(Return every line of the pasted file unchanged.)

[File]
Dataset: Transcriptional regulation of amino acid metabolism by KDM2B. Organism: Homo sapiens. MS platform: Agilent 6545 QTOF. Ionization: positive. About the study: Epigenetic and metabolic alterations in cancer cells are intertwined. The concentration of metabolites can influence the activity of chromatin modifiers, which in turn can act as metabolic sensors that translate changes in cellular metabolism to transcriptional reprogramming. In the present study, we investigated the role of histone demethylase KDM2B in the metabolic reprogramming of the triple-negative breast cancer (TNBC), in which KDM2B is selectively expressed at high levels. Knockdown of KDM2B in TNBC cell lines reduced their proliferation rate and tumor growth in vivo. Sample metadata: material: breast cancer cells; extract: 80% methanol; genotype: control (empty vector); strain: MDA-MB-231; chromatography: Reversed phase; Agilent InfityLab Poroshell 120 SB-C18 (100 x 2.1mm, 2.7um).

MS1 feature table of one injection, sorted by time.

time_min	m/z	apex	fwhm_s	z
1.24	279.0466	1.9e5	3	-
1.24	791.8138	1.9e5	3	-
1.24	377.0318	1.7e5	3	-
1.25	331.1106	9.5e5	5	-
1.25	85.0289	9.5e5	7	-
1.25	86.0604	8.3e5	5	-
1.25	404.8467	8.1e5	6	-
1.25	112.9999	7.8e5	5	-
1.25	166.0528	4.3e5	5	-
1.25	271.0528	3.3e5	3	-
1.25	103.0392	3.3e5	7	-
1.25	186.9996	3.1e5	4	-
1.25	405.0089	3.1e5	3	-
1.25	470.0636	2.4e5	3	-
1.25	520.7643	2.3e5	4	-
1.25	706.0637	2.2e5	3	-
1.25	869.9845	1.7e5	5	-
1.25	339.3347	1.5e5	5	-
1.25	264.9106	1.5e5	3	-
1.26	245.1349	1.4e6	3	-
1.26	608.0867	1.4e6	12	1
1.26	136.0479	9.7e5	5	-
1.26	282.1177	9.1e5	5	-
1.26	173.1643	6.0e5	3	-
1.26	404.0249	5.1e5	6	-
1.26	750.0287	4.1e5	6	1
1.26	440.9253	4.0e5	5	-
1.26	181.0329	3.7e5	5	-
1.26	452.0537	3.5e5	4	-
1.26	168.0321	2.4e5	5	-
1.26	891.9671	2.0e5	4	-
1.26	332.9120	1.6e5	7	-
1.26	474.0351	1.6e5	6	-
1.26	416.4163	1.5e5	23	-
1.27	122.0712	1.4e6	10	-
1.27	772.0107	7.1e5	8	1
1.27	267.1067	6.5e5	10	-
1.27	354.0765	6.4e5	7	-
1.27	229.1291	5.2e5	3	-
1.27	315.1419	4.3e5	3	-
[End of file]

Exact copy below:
Dataset: Transcriptional regulation of amino acid metabolism by KDM2B. Organism: Homo sapiens. MS platform: Agilent 6545 QTOF. Ionization: positive. About the study: Epigenetic and metabolic alterations in cancer cells are intertwined. The concentration of metabolites can influence the activity of chromatin modifiers, which in turn can act as metabolic sensors that translate changes in cellular metabolism to transcriptional reprogramming. In the present study, we investigated the role of histone demethylase KDM2B in the metabolic reprogramming of the triple-negative breast cancer (TNBC), in which KDM2B is selectively expressed at high levels. Knockdown of KDM2B in TNBC cell lines reduced their proliferation rate and tumor growth in vivo. Sample metadata: material: breast cancer cells; extract: 80% methanol; genotype: control (empty vector); strain: MDA-MB-231; chromatography: Reversed phase; Agilent InfityLab Poroshell 120 SB-C18 (100 x 2.1mm, 2.7um).

MS1 feature table of one injection, sorted by time.

time_min	m/z	apex	fwhm_s	z
1.24	279.0466	1.9e5	3	-
1.24	791.8138	1.9e5	3	-
1.24	377.0318	1.7e5	3	-
1.25	331.1106	9.5e5	5	-
1.25	85.0289	9.5e5	7	-
1.25	86.0604	8.3e5	5	-
1.25	404.8467	8.1e5	6	-
1.25	112.9999	7.8e5	5	-
1.25	166.0528	4.3e5	5	-
1.25	271.0528	3.3e5	3	-
1.25	103.0392	3.3e5	7	-
1.25	186.9996	3.1e5	4	-
1.25	405.0089	3.1e5	3	-
1.25	470.0636	2.4e5	3	-
1.25	520.7643	2.3e5	4	-
1.25	706.0637	2.2e5	3	-
1.25	869.9845	1.7e5	5	-
1.25	339.3347	1.5e5	5	-
1.25	264.9106	1.5e5	3	-
1.26	245.1349	1.4e6	3	-
1.26	608.0867	1.4e6	12	1
1.26	136.0479	9.7e5	5	-
1.26	282.1177	9.1e5	5	-
1.26	173.1643	6.0e5	3	-
1.26	404.0249	5.1e5	6	-
1.26	750.0287	4.1e5	6	1
1.26	440.9253	4.0e5	5	-
1.26	181.0329	3.7e5	5	-
1.26	452.0537	3.5e5	4	-
1.26	168.0321	2.4e5	5	-
1.26	891.9671	2.0e5	4	-
1.26	332.9120	1.6e5	7	-
1.26	474.0351	1.6e5	6	-
1.26	416.4163	1.5e5	23	-
1.27	122.0712	1.4e6	10	-
1.27	772.0107	7.1e5	8	1
1.27	267.1067	6.5e5	10	-
1.27	354.0765	6.4e5	7	-
1.27	229.1291	5.2e5	3	-
1.27	315.1419	4.3e5	3	-